Land of Saints and Scholars

Ireland is known as ‘The Land of Saints and Scholars’. What a grand opportunity it must have been for young James Agar to enter Trinity College in Dublin on this day (May 6) in 1775! Now Trinity College is home to the most popular tourist attraction in Ireland — The Long Room Library. But in 1775 the focus was on a complete education in literature, scripture, Latin, and geometry.

(This is a photo of me with a textbook from the 1790s at the Trinity College Rare Book Room)

I’ve not heard that word before…


When spoken this word sounds the same as ‘heal’ or ‘heel’.  In the ritual it rhymes with words around it such as ‘conceal’, and ‘reveal’.  Indeed, the initiate hearing the word hele for the first time will begin to understand that it probably has a meaning connected to secrecy.  The educated man has learnt that ‘hele’ is a proper word of the Scots language, and that this word means to keep a secret.

Thus the initiated Mason learns that he is being instructed three times over to respect secrecy.

And the sources of our Masonic ritual are better appreciated. 

I do note that in some places the word hele is pronounced as ‘hale’ or ‘hail’. There are explanations for this pronunciation that are — in my opinion — separated from the elegant simplicity, rhythm, rhyme, and context, of the lecture.

Go big…

The word ‘dilate’ is usually heard in a health-care setting. When you visit an optometrist you may receive some drops in your eyes to dilate the pupils. The common man understands this is a verb, an action.  It is to physically make something wider or larger. 

A Candidate receiving his first instructions within the tyled recesses of a Masonic Lodge may simply accept that there is a further meaning.  And indeed, when he explores this word with his sponsors and mentors he will learn that there is a further meaning.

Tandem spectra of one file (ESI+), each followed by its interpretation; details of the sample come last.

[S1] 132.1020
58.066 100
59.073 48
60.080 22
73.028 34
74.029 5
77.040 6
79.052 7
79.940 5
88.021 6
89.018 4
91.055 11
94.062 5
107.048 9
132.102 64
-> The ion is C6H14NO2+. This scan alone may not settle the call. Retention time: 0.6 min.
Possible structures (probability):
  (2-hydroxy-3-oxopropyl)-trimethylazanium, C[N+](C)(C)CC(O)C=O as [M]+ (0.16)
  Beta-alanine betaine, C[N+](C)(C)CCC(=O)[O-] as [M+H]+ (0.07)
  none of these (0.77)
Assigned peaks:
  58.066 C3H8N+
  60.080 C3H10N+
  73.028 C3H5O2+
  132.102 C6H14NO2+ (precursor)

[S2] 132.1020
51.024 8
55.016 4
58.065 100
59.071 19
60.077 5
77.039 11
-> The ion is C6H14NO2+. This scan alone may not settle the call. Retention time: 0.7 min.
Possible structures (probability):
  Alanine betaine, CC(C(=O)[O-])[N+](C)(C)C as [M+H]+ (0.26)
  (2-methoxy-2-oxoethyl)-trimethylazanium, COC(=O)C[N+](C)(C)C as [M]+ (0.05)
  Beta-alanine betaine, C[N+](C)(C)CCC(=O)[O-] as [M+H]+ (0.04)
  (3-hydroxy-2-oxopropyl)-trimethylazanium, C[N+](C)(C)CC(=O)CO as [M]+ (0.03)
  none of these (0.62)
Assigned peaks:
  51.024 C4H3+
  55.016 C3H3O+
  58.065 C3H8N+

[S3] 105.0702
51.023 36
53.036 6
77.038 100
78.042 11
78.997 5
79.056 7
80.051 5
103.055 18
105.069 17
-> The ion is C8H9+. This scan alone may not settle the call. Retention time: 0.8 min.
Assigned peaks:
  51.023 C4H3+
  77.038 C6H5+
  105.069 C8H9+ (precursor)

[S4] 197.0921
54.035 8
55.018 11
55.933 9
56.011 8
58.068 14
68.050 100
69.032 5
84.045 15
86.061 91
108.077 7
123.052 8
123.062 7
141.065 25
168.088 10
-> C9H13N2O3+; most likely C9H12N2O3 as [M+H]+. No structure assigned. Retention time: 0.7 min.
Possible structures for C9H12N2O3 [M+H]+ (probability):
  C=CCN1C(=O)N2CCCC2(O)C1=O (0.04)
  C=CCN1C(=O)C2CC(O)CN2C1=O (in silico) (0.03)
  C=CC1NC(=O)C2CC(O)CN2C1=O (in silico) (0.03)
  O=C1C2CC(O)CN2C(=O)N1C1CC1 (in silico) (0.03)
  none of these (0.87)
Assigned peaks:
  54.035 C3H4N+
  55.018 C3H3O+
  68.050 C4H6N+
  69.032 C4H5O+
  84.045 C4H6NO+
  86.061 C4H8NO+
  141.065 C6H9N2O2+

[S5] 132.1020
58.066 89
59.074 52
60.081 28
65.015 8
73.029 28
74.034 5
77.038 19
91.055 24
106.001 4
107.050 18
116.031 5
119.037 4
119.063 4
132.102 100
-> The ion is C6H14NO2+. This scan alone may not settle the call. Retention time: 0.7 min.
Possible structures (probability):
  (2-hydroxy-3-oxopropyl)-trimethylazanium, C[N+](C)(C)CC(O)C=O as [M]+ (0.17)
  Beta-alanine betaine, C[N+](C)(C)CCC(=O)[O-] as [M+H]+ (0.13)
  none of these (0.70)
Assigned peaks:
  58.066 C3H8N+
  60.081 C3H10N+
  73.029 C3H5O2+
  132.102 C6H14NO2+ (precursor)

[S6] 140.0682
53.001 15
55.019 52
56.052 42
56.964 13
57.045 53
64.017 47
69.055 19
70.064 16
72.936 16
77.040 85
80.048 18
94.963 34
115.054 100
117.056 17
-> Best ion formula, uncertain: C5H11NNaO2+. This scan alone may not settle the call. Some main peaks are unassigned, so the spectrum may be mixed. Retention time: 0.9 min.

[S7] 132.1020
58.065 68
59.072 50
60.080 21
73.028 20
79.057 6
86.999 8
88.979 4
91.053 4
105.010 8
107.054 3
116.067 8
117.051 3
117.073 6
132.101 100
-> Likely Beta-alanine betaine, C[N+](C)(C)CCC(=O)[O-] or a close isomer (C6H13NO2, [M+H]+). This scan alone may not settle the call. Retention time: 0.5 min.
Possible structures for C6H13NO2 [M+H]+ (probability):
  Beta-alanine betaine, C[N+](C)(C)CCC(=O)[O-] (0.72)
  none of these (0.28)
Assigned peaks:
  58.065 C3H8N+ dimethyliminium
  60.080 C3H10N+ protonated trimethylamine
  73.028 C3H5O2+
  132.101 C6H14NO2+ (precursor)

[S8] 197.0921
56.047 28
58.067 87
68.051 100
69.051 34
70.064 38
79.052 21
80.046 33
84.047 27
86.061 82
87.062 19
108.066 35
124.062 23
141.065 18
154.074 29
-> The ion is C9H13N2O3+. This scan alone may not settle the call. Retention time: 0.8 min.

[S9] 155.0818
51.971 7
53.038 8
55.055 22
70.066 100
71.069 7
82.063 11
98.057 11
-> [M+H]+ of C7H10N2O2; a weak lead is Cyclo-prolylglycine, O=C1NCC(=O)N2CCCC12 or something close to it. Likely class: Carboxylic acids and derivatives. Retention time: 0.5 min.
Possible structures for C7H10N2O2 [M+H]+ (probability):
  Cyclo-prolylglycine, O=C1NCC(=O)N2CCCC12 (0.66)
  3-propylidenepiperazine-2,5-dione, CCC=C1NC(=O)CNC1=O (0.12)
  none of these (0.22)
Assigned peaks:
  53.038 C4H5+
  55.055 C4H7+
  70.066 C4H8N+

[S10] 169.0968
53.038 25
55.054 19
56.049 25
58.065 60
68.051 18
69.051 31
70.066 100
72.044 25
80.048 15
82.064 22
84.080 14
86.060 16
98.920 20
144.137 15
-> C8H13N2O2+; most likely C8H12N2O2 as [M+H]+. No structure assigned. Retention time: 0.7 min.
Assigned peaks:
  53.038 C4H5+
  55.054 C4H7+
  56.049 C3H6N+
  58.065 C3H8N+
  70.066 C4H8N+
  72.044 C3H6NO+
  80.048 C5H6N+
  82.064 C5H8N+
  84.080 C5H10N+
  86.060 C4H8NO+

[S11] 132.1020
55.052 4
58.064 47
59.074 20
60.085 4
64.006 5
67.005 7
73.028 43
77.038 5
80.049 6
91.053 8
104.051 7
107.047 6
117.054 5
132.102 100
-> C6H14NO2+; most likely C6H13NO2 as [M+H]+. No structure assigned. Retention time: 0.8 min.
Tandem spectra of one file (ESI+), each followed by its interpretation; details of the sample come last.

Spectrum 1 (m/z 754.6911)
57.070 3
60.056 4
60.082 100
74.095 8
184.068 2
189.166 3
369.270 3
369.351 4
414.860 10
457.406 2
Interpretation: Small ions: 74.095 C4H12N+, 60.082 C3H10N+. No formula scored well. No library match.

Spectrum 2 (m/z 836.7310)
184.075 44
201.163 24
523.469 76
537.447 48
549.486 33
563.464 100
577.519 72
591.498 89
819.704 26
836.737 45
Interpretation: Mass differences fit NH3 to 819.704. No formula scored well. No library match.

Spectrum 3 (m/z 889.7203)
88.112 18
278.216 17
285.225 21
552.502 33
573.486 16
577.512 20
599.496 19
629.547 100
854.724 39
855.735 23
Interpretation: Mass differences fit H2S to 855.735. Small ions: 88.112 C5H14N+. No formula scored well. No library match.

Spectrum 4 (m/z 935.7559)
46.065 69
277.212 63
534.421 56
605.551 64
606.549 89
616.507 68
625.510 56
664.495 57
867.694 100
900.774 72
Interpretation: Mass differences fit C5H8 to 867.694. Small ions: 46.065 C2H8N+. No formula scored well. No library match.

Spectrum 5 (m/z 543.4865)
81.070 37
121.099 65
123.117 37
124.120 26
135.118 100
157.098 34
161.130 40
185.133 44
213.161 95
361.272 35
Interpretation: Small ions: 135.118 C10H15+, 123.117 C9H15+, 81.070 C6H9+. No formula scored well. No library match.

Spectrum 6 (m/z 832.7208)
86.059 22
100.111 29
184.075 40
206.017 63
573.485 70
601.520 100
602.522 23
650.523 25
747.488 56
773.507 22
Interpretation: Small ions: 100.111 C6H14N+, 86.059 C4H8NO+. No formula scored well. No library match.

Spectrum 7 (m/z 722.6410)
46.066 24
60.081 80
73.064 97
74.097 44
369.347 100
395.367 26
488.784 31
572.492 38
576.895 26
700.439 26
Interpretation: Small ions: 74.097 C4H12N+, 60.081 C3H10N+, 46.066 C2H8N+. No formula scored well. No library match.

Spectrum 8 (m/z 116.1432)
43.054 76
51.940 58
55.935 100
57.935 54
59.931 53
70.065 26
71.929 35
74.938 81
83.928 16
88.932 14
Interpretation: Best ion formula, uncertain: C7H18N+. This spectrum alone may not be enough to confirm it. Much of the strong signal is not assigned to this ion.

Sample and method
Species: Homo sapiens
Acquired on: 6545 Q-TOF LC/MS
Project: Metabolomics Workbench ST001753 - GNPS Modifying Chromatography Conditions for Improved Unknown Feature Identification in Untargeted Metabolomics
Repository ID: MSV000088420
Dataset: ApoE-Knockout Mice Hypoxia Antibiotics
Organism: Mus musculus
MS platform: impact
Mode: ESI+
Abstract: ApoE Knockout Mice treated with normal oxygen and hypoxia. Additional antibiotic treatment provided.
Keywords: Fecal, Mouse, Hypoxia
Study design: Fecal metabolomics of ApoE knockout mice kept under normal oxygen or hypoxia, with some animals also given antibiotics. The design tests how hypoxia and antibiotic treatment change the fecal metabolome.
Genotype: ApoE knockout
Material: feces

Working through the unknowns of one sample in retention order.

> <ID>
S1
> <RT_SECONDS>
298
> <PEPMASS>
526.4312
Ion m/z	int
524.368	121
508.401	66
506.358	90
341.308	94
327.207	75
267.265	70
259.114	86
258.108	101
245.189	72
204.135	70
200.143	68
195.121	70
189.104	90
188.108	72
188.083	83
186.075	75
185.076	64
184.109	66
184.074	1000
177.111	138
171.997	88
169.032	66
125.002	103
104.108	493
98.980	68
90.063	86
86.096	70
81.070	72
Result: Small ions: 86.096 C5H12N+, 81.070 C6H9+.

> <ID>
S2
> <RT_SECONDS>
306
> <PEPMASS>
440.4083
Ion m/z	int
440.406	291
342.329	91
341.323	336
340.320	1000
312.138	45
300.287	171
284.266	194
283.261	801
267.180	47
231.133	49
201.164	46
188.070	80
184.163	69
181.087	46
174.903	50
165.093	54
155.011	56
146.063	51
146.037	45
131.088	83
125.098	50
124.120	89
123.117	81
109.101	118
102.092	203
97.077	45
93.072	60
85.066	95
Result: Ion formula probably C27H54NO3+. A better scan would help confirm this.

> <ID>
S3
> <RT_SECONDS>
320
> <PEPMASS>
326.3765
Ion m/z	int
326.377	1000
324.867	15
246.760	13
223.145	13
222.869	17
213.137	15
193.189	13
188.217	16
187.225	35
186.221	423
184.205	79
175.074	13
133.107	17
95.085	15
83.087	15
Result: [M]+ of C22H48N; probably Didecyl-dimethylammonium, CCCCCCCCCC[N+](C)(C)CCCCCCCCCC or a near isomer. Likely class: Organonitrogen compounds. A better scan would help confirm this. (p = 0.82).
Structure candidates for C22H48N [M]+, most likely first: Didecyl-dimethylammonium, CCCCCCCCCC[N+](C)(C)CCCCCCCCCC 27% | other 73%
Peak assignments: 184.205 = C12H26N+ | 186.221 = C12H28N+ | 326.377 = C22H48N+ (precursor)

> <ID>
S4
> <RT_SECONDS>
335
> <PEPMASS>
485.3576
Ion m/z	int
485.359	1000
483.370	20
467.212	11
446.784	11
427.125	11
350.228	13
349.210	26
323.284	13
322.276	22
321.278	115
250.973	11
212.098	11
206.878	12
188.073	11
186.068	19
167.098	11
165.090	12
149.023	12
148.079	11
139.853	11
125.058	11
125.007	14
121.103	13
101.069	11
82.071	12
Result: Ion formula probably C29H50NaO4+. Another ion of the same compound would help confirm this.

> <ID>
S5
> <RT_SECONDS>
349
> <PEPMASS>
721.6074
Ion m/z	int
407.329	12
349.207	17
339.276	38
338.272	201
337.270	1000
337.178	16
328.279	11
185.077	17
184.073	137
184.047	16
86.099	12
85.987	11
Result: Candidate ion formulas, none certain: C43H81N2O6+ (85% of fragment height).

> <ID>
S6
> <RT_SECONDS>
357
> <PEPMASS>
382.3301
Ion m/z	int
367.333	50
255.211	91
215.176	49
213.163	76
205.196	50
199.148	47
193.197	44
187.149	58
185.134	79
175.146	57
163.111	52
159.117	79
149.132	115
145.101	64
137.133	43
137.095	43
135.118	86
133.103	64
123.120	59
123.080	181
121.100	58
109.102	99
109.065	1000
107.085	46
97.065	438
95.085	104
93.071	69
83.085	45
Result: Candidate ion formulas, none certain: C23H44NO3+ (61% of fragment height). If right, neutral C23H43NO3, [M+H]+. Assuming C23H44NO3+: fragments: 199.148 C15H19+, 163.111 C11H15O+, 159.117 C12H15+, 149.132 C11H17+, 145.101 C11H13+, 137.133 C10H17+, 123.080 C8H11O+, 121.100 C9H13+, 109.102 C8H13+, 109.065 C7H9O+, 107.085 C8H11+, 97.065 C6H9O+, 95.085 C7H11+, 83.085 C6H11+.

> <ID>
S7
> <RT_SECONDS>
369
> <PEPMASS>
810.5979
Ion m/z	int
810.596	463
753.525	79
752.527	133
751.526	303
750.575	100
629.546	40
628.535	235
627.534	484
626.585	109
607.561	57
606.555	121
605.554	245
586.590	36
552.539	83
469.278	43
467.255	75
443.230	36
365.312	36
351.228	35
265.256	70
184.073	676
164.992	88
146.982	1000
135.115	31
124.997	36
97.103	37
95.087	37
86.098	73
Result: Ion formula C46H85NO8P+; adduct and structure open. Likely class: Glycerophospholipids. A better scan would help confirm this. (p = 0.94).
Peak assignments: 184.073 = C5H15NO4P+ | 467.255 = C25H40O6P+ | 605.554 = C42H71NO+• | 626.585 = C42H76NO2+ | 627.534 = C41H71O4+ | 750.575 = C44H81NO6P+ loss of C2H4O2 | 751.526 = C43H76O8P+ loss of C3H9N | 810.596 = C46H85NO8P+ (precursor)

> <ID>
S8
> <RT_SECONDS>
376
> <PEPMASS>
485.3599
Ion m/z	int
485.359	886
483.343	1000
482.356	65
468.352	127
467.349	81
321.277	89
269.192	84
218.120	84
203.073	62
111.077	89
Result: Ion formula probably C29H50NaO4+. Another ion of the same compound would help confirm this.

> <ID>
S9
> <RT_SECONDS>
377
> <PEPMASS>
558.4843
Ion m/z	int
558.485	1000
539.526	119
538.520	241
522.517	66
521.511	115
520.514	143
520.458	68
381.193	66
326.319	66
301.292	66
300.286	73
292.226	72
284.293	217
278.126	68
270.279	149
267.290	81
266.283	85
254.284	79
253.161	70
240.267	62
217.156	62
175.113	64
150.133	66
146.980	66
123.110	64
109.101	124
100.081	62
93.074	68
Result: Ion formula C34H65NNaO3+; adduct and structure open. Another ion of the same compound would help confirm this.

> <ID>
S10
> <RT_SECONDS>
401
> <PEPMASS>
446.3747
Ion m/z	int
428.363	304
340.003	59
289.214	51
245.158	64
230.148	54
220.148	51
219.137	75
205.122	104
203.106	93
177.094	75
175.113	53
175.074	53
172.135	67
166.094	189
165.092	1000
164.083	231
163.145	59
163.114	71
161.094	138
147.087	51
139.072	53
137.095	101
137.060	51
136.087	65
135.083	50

As Masonry comes to us from an earlier age, an older meaning is intended of the word ‘dilate’ in our lectures.  That meaning is to describe something, or to speak about something in detail and for a long time.  Within the context of the lecture that deals with a virtue that is close to every Mason’s heart, it is hoped that the virtue is so well understood by the Candidate that we do not have to pause and give examples.  Rather, we can immediately continue and see that virtue demonstrated by the Candidate.

“Do it with Enthusiasm” means something else to a Mason


Today we want things done with enthusiasm, and we see an enthusiast as someone who is happy to do something.  The educated man understands that this was not always the meaning, and our Ritual draws from this earlier time to offer a warning.  Early in the 1700s there was a religious movement recognized as heretical, or contrary to then-current religious dogma.  Adherents were called enthousiastes and met with opposition by ecclesial authorities.  Knowing this earlier meaning and the circumstances that gave rise to it allow the initiate and Mason to properly appreciate the full meaning of the lecture describing the plumb rule.

Wiped out? Forgotten?

Here is another word that is heard by Masons in our Ritual. But I’m pretty sure it isn’t used when a few guys get together for a coffee or other beverage.


Effaced rhymes with ‘defaced’ and doesn’t quite mean that.  The Mason on his journey is reminded of an earlier lecture, with the hope that he hasn’t forgotten that lesson because Masonry is a progressive science.  Something that is effaced has been removed, or obliterated, or erased, or worst of all: forgotten.  Our lessons are portrayed with drama to make an impression not only on the mind of the initiate, but on the mind of every Mason, so each of us can learn to apply the lessons throughout our lives.

Robbie Burns, and James Agar

Each January 25th there are many celebrations of the birth of Robbie Burns. He is recognized and honoured as the famous poet of Scotland. Also on this day we can bring to mind James Agar, on the anniversary of his death. He is underappreciated as an Irishman who did well in England.

Both Robbie Burns and James Agar were Freemasons. Both contributed significantly to the Fraternity by their words and with their actions.

As we toast the birth of Burns, let us also recall the death of Agar. And for both let us be grateful for lives well lived.